1- Israel Tunes Out: Denies entrance to piano tuner from California
2- Toronto Sun: “Protesting against Israeli apartheid”
3- Visiting Your Neighbours in Tel Rumeida
4- Villagers in South Hebron Hills Win “Battle of the Gap”
Israel Tunes Out: Denies entrance to piano tuner from California
June 5th, 2006
For pictures please click on the link below
ISM MEDIA GROUP —”This is something small I can do to make life under occupation just a little more bearable for people, so I do it.”
Paul Larudee, Ph.D, a 60-year-old piano tuner from El Cerrito, California travels with the tools of his trade and had twenty piano-tuning engagements scheduled around the occupied West Bank.
However, when he got off the plane in Tel Aviv Sunday night, Israeli authorities pulled him from the line, interrogated him about his political beliefs, not about his ability to tune pianos, and took him to an immigration detention center at Ben Gurion Airport. They intend to put him back on a plane today.
Dr. Larudee has visited Israel and the Occupied Palestinian Territories four times and has lived in the region. He has a PhD in linguistics from Georgetown University. Although never arrested or detained in the past, Israeli authorities have now decided to deport him based on his outspoken support for the work of the International Solidarity Movement (ISM) and the Palestinians’ right to nonviolently resist occupation.
Israeli attorney Gabi Lasky stated: “The policy of blacklisting a nonviolent peace activist as persona-non-grata, then denying them access to the Occupied Territories because of their nonviolent activities raises questions regarding Israel’s intentions to resolve the conflict through dialogue and nonviolent means”.
While airport officials routinely forbid entry to anyone involved with ISM, such denials run counter to Israeli policy. The Ministry of the Interior openly states that it does not seek to stop those involved with ISM from entering the country.
Dr. Larudee will refuse to get on a plane to be deported against his will, while attorney Lasky is appealing the deportation order on his behalf. His family and friends are concerned for his health while he’s in detention, since he is diabetic and has specific dietary and medical needs.
The International Solidarity Movement calls on Israel’s Department of the Interior to honor its stated policies and not discriminate against peaceful individuals such as Sr. Larudee on the basis of their beliefs.
For more information, please contact
Neta Golan at the ISM Media Office: 011-972-2-297-1824
Attorney Gabi Lasky: 011-972-5444 18 988
ISM Media representative, Greta Berlin, Los Angeles 310-422-7242
Toronto Sun: “Protesting against Israeli apartheid”
June 6th, 2006
By Sid Ryan, Toronto Sun. June 2, 2006
Last weekend, amid resolutions on health care, pensions, social services, education and matters of social justice, CUPE Ontario delegates attending our annual convention in Ottawa voted overwhelmingly to support a global campaign against Israel’s apartheid-like policies until that state recognizes “the Palestinian people’s inalienable right to self-determination.”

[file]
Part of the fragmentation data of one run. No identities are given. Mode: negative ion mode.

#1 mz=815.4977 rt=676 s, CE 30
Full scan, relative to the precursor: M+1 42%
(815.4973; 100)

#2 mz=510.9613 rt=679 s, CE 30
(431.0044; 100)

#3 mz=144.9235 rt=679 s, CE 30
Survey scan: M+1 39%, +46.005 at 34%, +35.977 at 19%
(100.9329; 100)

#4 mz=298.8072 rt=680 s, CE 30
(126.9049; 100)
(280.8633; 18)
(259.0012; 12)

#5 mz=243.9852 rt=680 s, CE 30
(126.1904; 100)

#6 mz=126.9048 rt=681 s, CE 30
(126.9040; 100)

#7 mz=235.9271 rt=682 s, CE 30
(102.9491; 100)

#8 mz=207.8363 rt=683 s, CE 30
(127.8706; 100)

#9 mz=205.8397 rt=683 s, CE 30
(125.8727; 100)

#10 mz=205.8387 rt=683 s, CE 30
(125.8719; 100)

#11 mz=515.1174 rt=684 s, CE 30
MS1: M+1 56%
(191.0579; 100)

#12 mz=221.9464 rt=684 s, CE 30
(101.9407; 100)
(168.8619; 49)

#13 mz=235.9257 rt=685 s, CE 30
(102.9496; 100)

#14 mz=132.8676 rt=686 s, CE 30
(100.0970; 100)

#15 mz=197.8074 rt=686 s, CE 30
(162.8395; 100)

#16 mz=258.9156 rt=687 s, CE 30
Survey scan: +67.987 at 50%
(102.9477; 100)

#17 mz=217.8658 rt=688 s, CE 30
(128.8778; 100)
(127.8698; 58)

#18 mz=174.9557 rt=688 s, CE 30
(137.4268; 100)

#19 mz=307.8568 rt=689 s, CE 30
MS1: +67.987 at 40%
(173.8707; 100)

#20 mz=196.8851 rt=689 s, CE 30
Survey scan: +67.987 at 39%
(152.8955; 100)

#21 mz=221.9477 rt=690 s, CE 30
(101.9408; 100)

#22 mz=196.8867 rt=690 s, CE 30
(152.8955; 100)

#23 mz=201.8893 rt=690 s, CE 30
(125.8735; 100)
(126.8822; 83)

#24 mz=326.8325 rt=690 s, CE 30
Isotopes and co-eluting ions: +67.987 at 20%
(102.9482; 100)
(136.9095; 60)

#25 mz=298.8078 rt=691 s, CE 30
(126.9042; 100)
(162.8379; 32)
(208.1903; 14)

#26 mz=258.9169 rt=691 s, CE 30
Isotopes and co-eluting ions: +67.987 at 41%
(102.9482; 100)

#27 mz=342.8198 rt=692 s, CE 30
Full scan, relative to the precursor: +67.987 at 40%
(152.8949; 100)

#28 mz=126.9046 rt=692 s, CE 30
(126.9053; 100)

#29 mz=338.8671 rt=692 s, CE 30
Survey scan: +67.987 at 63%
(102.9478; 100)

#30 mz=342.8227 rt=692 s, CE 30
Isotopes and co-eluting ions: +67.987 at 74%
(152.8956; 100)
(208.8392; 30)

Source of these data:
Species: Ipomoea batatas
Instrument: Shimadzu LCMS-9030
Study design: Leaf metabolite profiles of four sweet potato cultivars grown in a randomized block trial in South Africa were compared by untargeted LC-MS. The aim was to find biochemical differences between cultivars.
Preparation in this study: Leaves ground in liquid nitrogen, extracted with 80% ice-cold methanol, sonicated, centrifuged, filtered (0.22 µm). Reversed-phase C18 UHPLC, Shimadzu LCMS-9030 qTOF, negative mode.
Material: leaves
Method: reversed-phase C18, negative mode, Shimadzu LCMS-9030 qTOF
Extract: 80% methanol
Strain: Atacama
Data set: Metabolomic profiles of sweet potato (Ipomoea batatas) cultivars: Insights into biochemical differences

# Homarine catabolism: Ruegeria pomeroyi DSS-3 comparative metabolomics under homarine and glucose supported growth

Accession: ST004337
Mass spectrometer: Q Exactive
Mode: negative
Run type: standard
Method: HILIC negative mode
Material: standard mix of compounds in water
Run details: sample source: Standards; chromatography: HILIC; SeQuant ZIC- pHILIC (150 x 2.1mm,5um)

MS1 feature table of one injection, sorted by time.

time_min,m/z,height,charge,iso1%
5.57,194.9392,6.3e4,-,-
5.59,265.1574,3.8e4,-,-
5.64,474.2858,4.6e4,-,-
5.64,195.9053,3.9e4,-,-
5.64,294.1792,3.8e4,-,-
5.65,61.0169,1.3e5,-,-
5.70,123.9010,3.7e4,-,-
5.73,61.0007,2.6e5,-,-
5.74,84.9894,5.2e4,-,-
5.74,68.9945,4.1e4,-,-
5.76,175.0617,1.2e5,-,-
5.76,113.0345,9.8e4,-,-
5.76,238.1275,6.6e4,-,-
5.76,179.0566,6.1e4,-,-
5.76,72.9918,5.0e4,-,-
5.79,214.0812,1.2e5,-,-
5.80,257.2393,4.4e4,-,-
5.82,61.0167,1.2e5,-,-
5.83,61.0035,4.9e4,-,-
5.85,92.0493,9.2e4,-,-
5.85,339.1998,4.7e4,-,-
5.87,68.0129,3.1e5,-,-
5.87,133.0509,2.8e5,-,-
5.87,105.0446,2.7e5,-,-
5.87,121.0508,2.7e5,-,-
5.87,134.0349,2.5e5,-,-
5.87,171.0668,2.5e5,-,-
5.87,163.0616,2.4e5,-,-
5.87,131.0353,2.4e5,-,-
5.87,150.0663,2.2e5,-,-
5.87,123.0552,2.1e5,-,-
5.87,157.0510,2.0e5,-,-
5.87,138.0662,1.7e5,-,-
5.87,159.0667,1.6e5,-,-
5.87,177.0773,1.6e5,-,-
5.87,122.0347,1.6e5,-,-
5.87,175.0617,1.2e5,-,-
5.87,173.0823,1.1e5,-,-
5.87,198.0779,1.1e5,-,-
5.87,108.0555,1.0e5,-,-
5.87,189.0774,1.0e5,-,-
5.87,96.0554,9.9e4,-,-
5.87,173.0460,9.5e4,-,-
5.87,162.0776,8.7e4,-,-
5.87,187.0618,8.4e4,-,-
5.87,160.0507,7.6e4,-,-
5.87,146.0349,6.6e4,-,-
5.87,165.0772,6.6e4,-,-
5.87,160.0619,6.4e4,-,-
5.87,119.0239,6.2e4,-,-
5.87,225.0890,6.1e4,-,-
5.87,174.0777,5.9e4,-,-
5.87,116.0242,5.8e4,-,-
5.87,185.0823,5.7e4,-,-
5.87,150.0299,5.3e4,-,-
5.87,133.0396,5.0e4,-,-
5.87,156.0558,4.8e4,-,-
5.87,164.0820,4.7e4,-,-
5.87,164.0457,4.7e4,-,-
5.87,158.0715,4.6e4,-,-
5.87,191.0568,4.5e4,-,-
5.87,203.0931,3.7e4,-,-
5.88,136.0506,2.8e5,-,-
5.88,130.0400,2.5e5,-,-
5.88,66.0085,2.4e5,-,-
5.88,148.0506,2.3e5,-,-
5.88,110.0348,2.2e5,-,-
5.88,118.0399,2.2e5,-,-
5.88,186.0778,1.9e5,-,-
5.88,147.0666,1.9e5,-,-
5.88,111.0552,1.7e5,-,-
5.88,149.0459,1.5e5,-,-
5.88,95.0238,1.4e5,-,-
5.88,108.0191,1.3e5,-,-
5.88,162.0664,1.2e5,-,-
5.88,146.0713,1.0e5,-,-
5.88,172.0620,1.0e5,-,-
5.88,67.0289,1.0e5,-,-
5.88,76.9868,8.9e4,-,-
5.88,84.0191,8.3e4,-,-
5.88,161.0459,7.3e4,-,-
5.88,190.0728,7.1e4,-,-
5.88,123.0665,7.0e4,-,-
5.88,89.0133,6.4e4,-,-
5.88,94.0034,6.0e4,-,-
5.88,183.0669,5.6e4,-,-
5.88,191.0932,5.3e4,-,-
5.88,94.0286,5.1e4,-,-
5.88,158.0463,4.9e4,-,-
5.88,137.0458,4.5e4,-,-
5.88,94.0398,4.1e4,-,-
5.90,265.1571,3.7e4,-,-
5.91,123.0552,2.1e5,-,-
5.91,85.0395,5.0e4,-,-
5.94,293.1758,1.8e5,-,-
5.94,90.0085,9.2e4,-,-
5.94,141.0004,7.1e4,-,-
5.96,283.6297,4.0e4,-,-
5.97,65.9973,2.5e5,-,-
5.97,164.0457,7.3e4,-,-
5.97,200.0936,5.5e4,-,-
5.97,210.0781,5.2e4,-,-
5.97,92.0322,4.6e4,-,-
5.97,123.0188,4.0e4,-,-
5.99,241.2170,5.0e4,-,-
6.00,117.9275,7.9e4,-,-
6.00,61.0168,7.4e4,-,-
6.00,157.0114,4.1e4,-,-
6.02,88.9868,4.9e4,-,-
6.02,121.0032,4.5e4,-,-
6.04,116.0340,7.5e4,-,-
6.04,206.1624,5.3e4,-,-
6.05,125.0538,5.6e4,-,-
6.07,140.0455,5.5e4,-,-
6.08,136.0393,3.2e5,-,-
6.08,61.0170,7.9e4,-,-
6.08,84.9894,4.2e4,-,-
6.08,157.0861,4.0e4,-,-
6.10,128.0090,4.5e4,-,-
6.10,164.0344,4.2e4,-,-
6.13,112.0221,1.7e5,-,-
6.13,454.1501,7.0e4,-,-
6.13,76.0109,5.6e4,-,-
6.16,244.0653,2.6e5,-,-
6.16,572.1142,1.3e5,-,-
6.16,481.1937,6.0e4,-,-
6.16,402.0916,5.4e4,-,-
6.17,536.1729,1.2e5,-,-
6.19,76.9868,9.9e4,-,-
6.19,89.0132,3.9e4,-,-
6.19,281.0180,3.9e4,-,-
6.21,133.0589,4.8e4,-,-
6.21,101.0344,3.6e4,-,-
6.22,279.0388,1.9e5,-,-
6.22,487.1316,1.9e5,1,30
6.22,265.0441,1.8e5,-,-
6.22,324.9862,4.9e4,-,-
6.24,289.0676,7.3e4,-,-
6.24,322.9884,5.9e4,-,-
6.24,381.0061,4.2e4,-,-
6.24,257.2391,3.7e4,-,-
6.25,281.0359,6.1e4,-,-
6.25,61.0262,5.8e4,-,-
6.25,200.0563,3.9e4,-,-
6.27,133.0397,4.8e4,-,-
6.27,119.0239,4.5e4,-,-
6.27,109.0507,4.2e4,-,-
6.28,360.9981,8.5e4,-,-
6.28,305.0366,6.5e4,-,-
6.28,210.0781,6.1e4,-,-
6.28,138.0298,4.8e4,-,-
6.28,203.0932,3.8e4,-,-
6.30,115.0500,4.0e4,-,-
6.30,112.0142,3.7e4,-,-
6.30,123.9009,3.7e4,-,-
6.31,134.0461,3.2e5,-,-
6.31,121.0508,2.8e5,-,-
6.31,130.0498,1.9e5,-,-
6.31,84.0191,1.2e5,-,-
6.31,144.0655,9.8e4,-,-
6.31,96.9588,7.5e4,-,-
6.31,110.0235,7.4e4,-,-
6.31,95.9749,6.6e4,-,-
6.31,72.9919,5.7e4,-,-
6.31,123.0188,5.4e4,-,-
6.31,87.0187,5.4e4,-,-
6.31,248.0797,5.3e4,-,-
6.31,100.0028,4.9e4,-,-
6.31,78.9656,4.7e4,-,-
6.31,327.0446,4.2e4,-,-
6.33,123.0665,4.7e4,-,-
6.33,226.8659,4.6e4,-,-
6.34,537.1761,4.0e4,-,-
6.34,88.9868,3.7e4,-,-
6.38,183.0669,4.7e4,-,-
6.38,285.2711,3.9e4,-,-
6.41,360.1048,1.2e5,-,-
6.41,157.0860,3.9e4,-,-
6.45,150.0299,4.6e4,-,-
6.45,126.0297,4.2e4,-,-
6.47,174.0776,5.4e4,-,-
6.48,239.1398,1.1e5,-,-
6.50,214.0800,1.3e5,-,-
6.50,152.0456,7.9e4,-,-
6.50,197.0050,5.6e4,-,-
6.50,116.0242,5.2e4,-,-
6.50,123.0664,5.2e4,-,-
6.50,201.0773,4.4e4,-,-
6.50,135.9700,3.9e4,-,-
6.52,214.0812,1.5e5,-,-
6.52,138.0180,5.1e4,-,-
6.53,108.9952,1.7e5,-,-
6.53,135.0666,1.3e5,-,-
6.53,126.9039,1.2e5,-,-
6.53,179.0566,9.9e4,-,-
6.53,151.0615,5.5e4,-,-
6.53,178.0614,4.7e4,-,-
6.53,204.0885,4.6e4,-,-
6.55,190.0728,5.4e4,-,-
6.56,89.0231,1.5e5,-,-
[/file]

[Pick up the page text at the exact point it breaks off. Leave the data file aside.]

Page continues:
The conditions in the occupied Palestinian territories have been likened to the apartheid system in South Africa. This was the official government policy of racial segregation that divided people by the colour of their skin.
Blacks were segregated into so-called homelands, or Bantustans, with their own institutions and voting procedures. Non-whites were forced to carry passes to travel outside the Bantustans. Checkpoints were set up to police this racist policy. Blacks living in white South Africa were treated as less than citizens and only held rights in their far-away designated “homeland.” In effect, they became aliens in their own land.
As the famous Jewish South African cabinet minister, Ronnie Kasrils, who fought against the apartheid South African regime, said on a visit to Jerusalem, “Apartheid was an extension of the colonial project to dispossess people of their land. That is exactly what has happened in Israel and the occupied territories; the use of force and the law to take the land. That is what apartheid and Israel have in common.”
There are two groups of Palestinians living under Israeli rule. One group is in the Gaza Strip and occupied West Bank. The others are Israeli citizens, but even so with fewer rights than Jewish citizens of Israel regarding where they can live.
Those living in the occupied territories have no Israeli citizenship, yet are subject to the military might and laws of Israel and need the permission of the Israeli Defense Forces (IDF) to move about, thus restricting their ability to go to school, work or even get health care. Israel has allowed Israeli settlers to grab prime pieces of land and set-up settlements for Israelis only. The Palestinians are forced to use inferior quality roads that take hours longer to travel. The network of roads combined with the labyrinth of checkpoints has carved up Palestinian communities and created long and humiliating waiting periods at the checkpoints.